Betty Birner (Northern Illinois) will be giving a colloquium today at 3:30 in the Greenberg room. Her talk is entitled: ‘How is inversion like an allophone?’ If history is any guide, there will be a social at 5 (following the talk), so come on out for both!
How is inversion like an allophone?
By the same reasoning that leads us to posit abstract phonemes with contextually conditioned allophones, we can discern abstract syntactic constructions defined by a single discourse function but instantiated by distinct ‘alloforms’ conditioned by their syntactic environment. I argue that inversion and by-phrase passives in English constitute one such pair of alloforms, based on shared functional constraints and complementary distribution. I propose that two subject postposing constructions in Italian constitute another set based on similar evidence. I moreover argue that, as with phonemes, minimal pairs of syntactic constructions may be found which differ in a single feature and have correspondingly distinct discourse functions, and also that the mapping of syntactic forms into more abstract constructions is language-specific. Finally, I report on ongoing research pointing to a possible new analysis of English inversion as an alloform of two distinct abstract constructions.
Calling all soundies! The Phonetics and Phonology workshop will be discussing Mary Paster’s (Pomona) new paper on productive processes and historical resdiue in phonology. Take a look here (the PDF is in a link to the upper left), and come to the Greenberg room at 12:15 today.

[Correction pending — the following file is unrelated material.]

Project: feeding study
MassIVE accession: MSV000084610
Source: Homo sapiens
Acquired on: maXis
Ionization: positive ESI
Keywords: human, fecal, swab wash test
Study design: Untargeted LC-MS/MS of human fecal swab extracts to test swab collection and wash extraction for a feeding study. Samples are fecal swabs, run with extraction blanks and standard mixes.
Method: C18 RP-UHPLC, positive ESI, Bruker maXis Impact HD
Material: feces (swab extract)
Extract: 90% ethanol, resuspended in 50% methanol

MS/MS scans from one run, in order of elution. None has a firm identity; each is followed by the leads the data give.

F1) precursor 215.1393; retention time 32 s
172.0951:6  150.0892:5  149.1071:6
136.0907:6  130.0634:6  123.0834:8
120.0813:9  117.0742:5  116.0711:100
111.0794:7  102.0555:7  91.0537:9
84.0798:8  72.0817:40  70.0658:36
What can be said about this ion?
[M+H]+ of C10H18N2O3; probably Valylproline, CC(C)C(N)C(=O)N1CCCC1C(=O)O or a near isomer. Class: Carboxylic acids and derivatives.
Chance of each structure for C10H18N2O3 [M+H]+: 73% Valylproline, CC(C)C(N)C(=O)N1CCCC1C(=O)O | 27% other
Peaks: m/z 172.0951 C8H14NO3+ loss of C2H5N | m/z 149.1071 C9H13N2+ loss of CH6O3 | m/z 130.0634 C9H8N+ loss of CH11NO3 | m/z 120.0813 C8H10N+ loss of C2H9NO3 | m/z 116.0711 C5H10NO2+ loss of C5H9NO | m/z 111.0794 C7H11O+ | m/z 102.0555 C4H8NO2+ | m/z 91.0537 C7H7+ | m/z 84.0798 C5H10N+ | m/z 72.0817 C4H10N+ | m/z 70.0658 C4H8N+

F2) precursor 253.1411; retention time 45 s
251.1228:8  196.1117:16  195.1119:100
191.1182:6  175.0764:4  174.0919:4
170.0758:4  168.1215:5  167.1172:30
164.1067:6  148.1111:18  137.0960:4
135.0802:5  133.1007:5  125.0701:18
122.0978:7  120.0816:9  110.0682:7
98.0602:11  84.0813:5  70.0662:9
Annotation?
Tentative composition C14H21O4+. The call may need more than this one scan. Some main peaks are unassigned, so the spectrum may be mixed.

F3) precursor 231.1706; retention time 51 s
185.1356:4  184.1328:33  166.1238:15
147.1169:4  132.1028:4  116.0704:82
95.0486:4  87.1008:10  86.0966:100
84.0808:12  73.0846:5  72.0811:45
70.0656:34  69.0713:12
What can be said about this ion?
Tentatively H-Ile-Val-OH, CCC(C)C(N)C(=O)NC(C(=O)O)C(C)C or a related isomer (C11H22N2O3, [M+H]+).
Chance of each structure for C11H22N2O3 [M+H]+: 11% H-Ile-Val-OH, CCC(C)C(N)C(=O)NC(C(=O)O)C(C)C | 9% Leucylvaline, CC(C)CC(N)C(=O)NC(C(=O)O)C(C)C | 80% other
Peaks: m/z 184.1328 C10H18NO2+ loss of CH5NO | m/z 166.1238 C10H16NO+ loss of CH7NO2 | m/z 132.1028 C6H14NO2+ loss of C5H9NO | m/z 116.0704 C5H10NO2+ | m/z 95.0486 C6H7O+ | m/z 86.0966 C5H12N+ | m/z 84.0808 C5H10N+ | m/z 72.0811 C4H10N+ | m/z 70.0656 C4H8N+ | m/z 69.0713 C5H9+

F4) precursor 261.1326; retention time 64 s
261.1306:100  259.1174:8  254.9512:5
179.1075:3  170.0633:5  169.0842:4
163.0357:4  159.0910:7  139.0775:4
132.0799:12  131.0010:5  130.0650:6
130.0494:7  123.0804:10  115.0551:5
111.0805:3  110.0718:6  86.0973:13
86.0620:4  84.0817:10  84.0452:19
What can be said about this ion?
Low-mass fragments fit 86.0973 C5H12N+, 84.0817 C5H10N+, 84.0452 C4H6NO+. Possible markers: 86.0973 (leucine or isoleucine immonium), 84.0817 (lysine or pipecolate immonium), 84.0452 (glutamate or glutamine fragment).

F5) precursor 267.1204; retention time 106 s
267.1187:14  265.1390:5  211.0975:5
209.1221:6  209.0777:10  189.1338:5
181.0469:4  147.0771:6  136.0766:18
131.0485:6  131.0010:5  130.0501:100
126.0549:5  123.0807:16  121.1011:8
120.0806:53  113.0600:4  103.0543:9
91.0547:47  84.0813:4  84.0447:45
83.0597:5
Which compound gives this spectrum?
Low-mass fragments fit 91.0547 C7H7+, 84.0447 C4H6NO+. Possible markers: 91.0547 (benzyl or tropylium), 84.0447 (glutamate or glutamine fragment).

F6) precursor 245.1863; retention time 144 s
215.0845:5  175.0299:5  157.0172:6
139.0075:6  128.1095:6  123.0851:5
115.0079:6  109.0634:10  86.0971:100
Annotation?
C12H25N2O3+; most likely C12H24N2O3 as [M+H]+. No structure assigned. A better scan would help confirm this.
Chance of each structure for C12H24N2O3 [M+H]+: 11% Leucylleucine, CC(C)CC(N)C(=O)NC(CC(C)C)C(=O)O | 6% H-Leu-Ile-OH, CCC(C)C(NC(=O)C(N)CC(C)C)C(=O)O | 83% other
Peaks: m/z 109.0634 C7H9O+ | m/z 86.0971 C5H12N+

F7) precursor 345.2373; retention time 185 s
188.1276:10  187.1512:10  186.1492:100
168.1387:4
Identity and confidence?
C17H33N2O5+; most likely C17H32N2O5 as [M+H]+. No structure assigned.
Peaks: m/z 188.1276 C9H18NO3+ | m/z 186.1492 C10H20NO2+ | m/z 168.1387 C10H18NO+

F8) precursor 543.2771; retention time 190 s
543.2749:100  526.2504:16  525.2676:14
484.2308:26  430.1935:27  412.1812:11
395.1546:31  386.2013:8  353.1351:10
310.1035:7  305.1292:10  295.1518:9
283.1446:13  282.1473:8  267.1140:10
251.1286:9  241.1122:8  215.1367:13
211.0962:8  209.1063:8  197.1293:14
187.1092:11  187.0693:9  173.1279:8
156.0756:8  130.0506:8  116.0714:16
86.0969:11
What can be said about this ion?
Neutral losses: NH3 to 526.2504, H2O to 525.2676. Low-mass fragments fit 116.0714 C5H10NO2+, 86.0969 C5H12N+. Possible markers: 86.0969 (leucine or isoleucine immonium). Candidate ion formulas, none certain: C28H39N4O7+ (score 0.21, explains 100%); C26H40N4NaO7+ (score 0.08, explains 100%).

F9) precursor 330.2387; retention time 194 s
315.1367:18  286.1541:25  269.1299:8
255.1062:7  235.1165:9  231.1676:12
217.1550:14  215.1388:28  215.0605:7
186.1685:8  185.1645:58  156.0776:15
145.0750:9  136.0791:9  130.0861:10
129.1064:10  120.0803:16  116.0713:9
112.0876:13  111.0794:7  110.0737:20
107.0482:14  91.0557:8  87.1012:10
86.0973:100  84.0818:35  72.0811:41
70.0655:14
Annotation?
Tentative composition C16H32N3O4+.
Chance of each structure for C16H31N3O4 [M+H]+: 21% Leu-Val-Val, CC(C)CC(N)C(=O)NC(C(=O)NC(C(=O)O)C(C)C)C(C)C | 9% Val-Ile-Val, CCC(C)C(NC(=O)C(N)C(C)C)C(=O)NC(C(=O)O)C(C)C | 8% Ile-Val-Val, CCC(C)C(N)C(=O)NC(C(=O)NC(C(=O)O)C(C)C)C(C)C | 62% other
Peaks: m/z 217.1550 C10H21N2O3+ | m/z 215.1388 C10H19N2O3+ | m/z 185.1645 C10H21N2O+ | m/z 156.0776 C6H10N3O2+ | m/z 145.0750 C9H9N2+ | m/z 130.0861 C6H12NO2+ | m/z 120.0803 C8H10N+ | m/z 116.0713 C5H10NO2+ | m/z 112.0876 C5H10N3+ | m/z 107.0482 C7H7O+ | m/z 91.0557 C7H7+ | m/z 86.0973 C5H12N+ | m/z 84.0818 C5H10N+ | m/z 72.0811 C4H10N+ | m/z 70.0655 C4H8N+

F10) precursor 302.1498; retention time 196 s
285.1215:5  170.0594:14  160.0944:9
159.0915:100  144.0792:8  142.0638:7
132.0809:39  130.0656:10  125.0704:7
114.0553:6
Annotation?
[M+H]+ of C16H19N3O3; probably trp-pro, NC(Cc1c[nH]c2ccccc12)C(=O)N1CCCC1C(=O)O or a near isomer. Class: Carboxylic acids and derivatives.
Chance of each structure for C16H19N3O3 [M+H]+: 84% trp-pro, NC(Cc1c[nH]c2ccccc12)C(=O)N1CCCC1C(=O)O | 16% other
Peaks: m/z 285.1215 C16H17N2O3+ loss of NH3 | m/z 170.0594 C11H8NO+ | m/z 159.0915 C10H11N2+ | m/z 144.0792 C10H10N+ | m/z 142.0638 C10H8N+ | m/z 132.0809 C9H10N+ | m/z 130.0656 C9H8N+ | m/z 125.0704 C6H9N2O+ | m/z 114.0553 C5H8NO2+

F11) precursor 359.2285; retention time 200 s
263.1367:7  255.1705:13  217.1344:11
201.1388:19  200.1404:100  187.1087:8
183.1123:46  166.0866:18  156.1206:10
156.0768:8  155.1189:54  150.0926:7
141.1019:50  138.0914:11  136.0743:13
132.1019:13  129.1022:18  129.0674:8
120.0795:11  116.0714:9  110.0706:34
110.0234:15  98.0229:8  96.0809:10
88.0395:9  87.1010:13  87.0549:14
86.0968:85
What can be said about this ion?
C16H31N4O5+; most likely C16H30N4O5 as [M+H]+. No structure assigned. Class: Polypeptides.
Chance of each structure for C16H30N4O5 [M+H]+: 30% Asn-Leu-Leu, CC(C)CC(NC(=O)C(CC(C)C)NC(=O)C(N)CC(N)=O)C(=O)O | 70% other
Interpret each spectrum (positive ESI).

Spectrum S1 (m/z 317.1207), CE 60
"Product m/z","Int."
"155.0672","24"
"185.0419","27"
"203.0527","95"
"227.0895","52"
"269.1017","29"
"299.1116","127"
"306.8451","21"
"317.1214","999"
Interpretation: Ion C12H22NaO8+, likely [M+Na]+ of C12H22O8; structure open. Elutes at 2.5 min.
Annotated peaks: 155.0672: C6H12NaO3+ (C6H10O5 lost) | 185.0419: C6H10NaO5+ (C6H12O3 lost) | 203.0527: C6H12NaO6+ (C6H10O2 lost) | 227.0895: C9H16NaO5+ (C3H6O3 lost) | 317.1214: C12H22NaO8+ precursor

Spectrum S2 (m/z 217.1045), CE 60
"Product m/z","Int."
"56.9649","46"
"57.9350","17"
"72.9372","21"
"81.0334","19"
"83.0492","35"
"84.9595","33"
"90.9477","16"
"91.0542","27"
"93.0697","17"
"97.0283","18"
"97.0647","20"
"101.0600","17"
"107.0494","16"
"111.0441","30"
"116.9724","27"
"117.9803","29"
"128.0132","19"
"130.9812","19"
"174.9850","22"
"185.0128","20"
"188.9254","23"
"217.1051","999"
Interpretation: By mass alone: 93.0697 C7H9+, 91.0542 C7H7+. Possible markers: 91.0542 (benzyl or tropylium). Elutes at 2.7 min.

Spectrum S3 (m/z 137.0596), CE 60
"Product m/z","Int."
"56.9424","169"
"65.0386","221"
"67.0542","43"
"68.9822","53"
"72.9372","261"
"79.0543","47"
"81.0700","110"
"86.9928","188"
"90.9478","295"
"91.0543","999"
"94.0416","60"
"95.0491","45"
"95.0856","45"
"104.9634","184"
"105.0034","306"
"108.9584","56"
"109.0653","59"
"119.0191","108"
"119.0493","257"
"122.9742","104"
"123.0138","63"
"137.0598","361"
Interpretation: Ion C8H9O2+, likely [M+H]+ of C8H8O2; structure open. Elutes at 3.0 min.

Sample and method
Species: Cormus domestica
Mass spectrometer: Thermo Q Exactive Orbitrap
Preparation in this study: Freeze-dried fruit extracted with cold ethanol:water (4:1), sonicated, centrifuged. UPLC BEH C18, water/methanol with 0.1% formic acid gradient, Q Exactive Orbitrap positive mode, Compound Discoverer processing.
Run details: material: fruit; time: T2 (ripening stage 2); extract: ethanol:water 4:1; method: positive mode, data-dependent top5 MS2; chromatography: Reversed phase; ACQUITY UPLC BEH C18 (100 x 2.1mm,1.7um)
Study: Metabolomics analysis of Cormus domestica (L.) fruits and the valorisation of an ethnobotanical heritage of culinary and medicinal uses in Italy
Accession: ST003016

The Crosslinguistic Investigations in Syntax-P, a collaborative research group with UC Santa Cruz, is meeting at 5:15 on Tuesday (1/22) in the chair’s office to discuss organizational matters. Come and bring any ideas you have about things you’d like to read and/or present.
If you haven’t had enough abbreviations lately, there will be a joint CoCoLangCog lab meeting on Tuesday at noon in Jorday 102. Chris Barker from NYU will be giving a talk on “Evaluation order and binding in natural language”.
Order matters for quantificational binding in natural language: “Everyone^i loves his_i mother” has a reading on which the quantifier binds the pronoun, in which case the sentence expresses a general thought about filial love. But “His_i mother loves everyone^i” does not have a bound reading, and can only express a thought about a single saintly woman (this contrast is known as `crossover’). Apparently, a quantifier must precede a pronoun in some sense before it can bind the pronoun. But the relevant notion of precedence is not linear order: in “The relative of his_i that everyone^i loves the most”, the pronoun linearly precedes the quantifier, yet binding is possible. We propose that the relevant notion is *evaluation order*, and we adapt techniques from the theory of computer programming languages in order to make this notion precise and explicit. The result is a competence grammar in which it is possible to talk about the order in which expressions are processed.
Come to the Greenberg room at noon next Wednesday (1/23) for the first Sociolunch of the quarter. This week’s meeting topic will be Language and Place, and Kate Geenberg will lead the discussion.
In honor of the new quarter and the new year, we’d like to dedicate this week’s linguistic levity to caffeine!
For those of you who are inexperienced mug-users, have no fear. This simple tutorial will help you get started on the right foot.
And for those rumored non-coffee-drinkers who are wondering how they too can spill coffee all over their students’ assignments: technology has a solution for you!